The Awesome Gamelan Music of Bali

Gamelan Orchestra

The making of the gamelan is typically a family affair, the skills having been handed down from generation to generation. The bronze castings are done only on auspicious days as determined by the temple priest, thus insuring the richest, purest tones. Wood craftsmen make the elaborately carved frames usually of jackfruit wood.The set of instruments are built and intended to stay together as an ensemble. Most communities in Bali have a gamelan which belongs to the community as a whole and is often housed and played in the balai banjar, a community meeting hall with open walls that allows the music to flow out into the community where everyone can enjoy it.

“The melody unrolled like some ancient chant, grave and metallic, while around it there wove an endless counterpoint of tones from the little gongs in front. From time to time, above the drums there floated the soft, reverberating tone of a great gong, deep, penetrating, seeming to fill the temple with faintly echoing sound.”

A House in Bali by Colin McPhee

The gamelan has become a fundamental part of the performing arts in Bali. Almost all religious rituals include gamelan performance and there are tens of thousands of religious ceremonies and festivals held at the hundreds of temples throughout the island. Certain compositions are believed to possess magic powers, and can be used to ward off evil spirits.

Dance is a very ancient tradition that is part of artistic and religious expression. The dancers  movements are closelyTraditional Balinese Dance associated with the rhythms produced by the gamelan. Many village temples feature a special performance of a dance-drama, a battle between the mythical characters Rangda, the witch representing evil, and Barong, the lion or dragon, representing good. The costumes are always elaborate and the movements in the face, eyes, hands, arms, hips, and feet are coordinated to reflect layers of gamelan’s percussive sounds.

The shadow puppets, or Wayang, of Bali, may be the most prominent Balinese theatrical expression. They communicate Bali’s history, religious and spiritual teachings, poetry, and philosophy. The puppets represent demigods, demons, magic men, and romantic lovers. Many different stories have been passed down through the generations by the puppet masters ranging from high drama, improvisation and slapstick comedy. The puppet theater performances are also accompanied by gamelan music, usually of the gender wayang style.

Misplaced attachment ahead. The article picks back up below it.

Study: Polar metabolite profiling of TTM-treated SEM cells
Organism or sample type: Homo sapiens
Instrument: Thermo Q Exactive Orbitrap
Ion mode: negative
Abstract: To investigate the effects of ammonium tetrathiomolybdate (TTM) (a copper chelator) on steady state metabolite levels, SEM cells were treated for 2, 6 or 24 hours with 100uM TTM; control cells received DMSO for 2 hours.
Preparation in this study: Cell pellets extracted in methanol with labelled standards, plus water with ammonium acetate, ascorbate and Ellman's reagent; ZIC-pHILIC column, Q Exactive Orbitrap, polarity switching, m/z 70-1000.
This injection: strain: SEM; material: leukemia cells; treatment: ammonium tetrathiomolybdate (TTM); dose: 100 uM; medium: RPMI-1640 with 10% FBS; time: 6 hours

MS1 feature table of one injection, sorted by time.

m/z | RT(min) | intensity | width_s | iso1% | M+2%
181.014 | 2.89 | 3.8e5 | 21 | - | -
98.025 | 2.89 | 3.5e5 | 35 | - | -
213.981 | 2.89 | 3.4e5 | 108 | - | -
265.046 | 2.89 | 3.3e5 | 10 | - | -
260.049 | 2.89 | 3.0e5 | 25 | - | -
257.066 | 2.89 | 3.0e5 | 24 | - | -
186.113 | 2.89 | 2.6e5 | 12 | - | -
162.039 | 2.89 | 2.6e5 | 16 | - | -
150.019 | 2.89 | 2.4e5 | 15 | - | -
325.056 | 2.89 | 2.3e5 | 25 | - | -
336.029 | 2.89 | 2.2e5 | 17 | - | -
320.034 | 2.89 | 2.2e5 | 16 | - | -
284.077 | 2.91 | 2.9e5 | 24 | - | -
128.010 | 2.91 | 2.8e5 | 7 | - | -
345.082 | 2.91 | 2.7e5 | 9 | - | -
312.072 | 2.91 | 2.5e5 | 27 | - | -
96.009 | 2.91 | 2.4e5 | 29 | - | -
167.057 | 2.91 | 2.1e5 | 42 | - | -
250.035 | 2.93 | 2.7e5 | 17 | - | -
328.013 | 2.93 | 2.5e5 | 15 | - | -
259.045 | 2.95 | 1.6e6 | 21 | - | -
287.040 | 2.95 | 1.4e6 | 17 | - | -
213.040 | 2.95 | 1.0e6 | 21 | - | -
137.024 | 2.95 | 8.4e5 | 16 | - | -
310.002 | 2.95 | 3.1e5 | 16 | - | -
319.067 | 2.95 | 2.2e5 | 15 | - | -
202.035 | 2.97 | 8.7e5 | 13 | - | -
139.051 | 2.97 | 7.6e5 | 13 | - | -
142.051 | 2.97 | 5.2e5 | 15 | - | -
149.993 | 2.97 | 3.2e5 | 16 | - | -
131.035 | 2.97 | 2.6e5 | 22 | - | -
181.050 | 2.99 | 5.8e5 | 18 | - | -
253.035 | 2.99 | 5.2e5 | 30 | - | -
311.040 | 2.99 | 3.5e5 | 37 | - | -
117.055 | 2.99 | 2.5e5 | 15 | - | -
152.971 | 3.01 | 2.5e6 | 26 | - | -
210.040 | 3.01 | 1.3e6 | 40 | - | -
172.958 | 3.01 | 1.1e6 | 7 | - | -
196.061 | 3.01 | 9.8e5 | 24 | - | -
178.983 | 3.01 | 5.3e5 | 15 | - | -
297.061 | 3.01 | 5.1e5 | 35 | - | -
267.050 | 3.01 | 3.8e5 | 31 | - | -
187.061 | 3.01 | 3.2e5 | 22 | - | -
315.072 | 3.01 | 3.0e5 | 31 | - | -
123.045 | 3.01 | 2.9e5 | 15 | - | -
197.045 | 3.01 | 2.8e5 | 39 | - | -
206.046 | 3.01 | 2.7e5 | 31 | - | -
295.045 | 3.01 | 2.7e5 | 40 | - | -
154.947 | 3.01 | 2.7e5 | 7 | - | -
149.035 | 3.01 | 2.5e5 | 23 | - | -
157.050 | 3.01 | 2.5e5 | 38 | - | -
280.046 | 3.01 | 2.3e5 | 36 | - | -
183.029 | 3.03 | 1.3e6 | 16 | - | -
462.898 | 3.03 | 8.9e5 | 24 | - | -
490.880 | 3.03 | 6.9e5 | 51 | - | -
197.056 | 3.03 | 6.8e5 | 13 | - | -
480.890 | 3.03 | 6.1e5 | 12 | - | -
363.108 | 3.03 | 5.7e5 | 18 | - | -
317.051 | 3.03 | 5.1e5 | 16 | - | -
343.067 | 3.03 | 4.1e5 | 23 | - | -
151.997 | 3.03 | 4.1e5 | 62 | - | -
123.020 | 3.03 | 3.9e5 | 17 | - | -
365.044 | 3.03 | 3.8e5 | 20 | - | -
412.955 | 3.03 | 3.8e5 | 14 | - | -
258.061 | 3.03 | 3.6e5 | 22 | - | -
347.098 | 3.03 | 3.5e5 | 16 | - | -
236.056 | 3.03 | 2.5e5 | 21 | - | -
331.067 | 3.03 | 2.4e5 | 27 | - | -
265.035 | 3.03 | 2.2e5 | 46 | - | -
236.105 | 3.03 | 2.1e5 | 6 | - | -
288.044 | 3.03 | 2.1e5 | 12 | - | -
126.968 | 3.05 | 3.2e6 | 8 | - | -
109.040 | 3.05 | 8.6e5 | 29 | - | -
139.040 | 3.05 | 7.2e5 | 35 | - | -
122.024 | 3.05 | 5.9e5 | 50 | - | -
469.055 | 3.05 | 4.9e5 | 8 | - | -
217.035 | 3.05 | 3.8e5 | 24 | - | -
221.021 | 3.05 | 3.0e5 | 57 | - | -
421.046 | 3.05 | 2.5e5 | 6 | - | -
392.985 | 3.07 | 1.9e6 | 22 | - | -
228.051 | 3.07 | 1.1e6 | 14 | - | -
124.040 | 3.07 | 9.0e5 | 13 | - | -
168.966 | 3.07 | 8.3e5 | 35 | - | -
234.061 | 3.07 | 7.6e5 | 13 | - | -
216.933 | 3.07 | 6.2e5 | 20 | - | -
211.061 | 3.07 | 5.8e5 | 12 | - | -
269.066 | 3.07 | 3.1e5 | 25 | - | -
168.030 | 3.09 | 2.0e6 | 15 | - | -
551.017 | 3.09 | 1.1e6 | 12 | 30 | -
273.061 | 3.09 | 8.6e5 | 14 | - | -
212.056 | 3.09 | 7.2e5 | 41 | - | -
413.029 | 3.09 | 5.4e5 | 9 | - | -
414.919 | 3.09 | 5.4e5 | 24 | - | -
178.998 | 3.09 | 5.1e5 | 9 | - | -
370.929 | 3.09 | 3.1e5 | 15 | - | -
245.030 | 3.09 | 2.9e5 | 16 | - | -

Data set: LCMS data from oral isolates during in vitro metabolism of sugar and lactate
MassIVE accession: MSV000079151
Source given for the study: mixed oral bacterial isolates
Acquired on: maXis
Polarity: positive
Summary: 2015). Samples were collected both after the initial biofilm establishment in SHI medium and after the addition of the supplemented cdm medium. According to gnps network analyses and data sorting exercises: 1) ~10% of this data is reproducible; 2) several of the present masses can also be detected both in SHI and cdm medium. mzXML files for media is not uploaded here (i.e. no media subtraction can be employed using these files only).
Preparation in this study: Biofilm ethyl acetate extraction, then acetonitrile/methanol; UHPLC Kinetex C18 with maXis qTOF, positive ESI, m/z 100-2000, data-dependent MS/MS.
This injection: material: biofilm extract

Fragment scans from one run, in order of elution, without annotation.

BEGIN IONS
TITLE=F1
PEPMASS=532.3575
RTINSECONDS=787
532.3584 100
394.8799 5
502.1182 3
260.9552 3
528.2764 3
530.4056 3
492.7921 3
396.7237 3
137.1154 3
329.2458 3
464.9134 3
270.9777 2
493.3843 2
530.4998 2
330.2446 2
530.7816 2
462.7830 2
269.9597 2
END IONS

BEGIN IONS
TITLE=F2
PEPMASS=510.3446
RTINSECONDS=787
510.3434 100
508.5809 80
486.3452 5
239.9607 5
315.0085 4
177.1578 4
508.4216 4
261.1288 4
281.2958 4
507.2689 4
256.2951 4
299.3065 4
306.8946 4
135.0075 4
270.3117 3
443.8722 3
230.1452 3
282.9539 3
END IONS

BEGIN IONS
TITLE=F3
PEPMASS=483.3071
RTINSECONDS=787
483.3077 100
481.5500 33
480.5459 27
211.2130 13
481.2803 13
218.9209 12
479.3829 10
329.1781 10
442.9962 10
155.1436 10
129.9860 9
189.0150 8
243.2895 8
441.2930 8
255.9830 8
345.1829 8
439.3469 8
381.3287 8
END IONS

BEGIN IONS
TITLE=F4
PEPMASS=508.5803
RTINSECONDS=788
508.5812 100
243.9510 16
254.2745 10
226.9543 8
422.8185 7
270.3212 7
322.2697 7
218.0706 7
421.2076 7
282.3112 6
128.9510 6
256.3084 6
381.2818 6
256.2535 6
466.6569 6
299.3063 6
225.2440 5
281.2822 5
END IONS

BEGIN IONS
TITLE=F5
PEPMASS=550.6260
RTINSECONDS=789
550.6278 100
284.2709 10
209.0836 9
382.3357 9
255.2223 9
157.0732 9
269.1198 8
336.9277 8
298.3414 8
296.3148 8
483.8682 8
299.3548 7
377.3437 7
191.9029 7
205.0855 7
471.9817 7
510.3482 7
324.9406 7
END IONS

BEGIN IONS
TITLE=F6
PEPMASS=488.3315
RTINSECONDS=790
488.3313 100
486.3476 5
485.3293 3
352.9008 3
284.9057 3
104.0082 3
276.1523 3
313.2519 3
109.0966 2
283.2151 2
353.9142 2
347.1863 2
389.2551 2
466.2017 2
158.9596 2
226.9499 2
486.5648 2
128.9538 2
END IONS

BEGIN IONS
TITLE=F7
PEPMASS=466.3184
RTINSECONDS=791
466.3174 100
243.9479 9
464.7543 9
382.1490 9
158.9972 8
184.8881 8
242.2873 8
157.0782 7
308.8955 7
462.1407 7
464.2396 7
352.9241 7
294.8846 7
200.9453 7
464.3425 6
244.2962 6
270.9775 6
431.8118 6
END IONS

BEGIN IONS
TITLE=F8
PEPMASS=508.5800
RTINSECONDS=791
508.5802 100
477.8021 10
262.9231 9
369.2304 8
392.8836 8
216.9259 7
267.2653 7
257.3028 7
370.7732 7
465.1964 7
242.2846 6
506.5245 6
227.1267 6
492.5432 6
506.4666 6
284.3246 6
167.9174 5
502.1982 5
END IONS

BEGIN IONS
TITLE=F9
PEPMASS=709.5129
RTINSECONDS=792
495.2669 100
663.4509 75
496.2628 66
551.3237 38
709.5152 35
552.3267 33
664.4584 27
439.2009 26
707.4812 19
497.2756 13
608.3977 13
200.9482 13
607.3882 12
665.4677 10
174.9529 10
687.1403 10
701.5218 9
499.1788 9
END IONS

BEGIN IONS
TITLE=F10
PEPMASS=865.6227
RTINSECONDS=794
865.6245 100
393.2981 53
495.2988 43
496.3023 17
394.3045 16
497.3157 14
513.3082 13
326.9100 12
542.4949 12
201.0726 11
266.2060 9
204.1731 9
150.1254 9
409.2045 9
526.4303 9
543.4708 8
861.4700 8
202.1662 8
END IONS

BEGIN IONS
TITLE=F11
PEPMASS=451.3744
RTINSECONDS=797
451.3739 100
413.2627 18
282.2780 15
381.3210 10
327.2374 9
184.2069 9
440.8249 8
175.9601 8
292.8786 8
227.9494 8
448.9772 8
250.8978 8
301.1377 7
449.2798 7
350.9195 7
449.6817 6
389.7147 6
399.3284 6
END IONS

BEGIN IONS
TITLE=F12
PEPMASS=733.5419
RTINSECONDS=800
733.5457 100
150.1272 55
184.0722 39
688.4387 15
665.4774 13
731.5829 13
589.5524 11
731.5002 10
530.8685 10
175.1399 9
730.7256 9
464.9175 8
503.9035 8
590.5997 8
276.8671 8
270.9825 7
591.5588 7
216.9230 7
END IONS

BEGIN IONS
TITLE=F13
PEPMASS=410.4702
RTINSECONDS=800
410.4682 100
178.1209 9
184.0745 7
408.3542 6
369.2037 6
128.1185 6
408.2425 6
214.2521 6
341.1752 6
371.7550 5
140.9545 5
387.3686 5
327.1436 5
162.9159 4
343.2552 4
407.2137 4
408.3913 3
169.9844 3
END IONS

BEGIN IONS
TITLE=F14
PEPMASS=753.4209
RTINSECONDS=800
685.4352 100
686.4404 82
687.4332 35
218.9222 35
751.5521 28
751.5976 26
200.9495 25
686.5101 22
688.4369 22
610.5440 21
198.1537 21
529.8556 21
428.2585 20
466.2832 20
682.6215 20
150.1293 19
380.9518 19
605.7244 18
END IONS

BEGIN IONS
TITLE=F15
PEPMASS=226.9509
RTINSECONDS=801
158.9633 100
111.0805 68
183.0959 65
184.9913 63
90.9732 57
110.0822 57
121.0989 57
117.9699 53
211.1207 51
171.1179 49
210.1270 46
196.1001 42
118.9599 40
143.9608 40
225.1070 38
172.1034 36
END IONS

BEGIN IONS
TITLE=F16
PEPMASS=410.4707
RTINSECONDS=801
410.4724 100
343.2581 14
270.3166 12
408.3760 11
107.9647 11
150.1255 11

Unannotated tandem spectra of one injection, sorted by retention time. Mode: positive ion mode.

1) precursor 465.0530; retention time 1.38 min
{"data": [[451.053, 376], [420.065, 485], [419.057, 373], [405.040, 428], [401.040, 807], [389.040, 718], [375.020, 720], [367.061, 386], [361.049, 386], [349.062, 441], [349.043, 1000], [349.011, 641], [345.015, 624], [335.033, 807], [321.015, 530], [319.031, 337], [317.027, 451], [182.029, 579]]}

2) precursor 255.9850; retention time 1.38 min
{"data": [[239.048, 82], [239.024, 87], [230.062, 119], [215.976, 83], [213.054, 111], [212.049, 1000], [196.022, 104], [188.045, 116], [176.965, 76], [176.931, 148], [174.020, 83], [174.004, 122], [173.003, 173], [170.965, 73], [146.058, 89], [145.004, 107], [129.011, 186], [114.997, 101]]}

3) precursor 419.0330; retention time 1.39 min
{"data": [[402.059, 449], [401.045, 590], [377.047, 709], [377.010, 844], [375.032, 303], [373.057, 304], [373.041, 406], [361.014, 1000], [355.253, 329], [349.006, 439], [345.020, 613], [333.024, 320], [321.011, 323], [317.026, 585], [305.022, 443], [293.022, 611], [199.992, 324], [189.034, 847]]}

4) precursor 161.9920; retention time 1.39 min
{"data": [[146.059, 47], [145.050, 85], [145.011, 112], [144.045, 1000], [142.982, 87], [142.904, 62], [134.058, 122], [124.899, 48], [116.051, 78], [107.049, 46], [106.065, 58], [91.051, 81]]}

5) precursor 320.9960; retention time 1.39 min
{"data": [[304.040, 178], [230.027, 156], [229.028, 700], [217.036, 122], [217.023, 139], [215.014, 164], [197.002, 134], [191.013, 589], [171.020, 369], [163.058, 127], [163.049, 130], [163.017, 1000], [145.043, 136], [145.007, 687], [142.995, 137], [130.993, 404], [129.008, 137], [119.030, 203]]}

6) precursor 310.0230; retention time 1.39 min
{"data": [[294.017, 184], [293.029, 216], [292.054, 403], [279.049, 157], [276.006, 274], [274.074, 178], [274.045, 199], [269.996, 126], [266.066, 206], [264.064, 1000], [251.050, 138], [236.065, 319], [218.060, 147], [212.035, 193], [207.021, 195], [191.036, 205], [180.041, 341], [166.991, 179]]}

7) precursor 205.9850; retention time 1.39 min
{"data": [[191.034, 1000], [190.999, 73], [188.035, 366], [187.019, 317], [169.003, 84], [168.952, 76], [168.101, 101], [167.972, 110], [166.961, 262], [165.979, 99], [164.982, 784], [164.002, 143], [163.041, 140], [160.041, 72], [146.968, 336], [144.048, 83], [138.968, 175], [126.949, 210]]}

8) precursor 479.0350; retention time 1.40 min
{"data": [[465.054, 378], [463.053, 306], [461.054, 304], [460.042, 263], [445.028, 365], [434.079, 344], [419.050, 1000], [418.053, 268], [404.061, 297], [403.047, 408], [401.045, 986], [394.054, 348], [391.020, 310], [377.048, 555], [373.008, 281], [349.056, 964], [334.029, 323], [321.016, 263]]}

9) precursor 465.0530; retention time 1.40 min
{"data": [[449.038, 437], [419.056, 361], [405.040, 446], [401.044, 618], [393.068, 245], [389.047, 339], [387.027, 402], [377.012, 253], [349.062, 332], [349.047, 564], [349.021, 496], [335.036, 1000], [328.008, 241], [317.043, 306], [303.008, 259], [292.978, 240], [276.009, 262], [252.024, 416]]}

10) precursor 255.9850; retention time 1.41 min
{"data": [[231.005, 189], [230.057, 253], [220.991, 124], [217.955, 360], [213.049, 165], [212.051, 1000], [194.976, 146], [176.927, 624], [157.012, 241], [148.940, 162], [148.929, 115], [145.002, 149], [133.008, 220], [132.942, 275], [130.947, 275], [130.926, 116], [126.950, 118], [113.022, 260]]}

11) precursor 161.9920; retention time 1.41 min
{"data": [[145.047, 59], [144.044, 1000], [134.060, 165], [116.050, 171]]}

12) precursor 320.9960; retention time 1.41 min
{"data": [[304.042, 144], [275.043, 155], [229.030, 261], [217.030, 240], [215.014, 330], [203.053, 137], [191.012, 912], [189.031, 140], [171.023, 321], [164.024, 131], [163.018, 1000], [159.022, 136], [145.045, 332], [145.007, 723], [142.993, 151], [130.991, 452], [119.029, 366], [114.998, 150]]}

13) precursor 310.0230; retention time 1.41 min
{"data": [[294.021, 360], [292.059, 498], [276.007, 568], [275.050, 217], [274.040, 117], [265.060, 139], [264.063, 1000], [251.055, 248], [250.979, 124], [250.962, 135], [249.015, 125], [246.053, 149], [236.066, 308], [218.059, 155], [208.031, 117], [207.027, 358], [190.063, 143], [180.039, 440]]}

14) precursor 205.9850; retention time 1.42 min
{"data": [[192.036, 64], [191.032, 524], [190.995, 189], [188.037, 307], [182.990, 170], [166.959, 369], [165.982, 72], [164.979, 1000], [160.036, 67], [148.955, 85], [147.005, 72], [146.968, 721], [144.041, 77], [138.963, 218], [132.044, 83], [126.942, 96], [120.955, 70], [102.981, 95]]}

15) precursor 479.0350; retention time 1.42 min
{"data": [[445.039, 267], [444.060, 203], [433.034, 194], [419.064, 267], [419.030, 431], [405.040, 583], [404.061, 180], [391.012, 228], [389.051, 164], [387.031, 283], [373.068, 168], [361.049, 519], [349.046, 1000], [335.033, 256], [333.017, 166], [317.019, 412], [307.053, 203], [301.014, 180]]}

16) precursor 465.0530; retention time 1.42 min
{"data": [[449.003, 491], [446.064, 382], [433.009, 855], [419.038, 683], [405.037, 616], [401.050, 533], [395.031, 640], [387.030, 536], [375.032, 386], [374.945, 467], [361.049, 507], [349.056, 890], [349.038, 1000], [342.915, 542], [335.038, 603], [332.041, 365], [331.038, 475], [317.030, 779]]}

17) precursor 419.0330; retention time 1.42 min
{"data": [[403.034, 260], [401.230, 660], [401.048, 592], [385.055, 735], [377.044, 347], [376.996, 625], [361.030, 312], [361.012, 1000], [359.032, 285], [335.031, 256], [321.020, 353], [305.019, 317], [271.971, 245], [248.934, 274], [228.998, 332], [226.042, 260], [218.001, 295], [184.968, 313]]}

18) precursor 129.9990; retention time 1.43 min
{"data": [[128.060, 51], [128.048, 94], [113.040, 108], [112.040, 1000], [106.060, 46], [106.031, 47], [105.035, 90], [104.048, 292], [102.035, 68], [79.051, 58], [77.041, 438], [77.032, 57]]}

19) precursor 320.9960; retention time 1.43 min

Balinese Shadow PuppetsThe jarring, jangly, pulsating music of the gamelan was one of the highlights of our recent Bali visit. Sitting on our veranda our first night in Ubud, hearing, the the music of a gamelan performance waifing across the rice paddies is one of my most vivid memories. I had to know more.The intertwining of Bali’s music traditions into their culture is fascinating.

”The Gamelan Music of Bali” is a photo gallery of gamelan performances at temple festivals, a dance performance and several images of gamelan being made.

For more Bali photo galleries: “Bali – Land of Spirits” and “Bali’s Rice Culture.”

Visit On the Go With Lynne for more on Bali and other great travel writing.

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Bali Gamelan Gong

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  1. lynne May 17, 2012 at 5:30 pm #

    Ron, I am so pleased with this blog. An educational and personal description of gamelon and its cultural and religious significance. I will never forget our sitting on the veranda together listening to this incredible music and pinching ourselves…that we were actually in Bali.

  2. Tricia July 29, 2012 at 11:01 pm #

    Ron, what a wonderful posting about gamelan music! We enjoyed such performances when we were in Ubud and Jimbaran last year. As we stayed at a B&B not far from a performance theater, the tunes became our lovely evening soundtrack. We were also thrilled to have been invited to a family’s baptism celebration during which the boys of the family played traditional Balinese instruments. I miss those elaborate cultural practices so much now!

    • Ron August 1, 2012 at 2:17 pm #

      Thank you Tricia. Like you, our evening entertainment was sitting on our veranda listening to gamelan performances across Ubud, and then to see performances in conjunction with temple ceremonies. Such fond memories.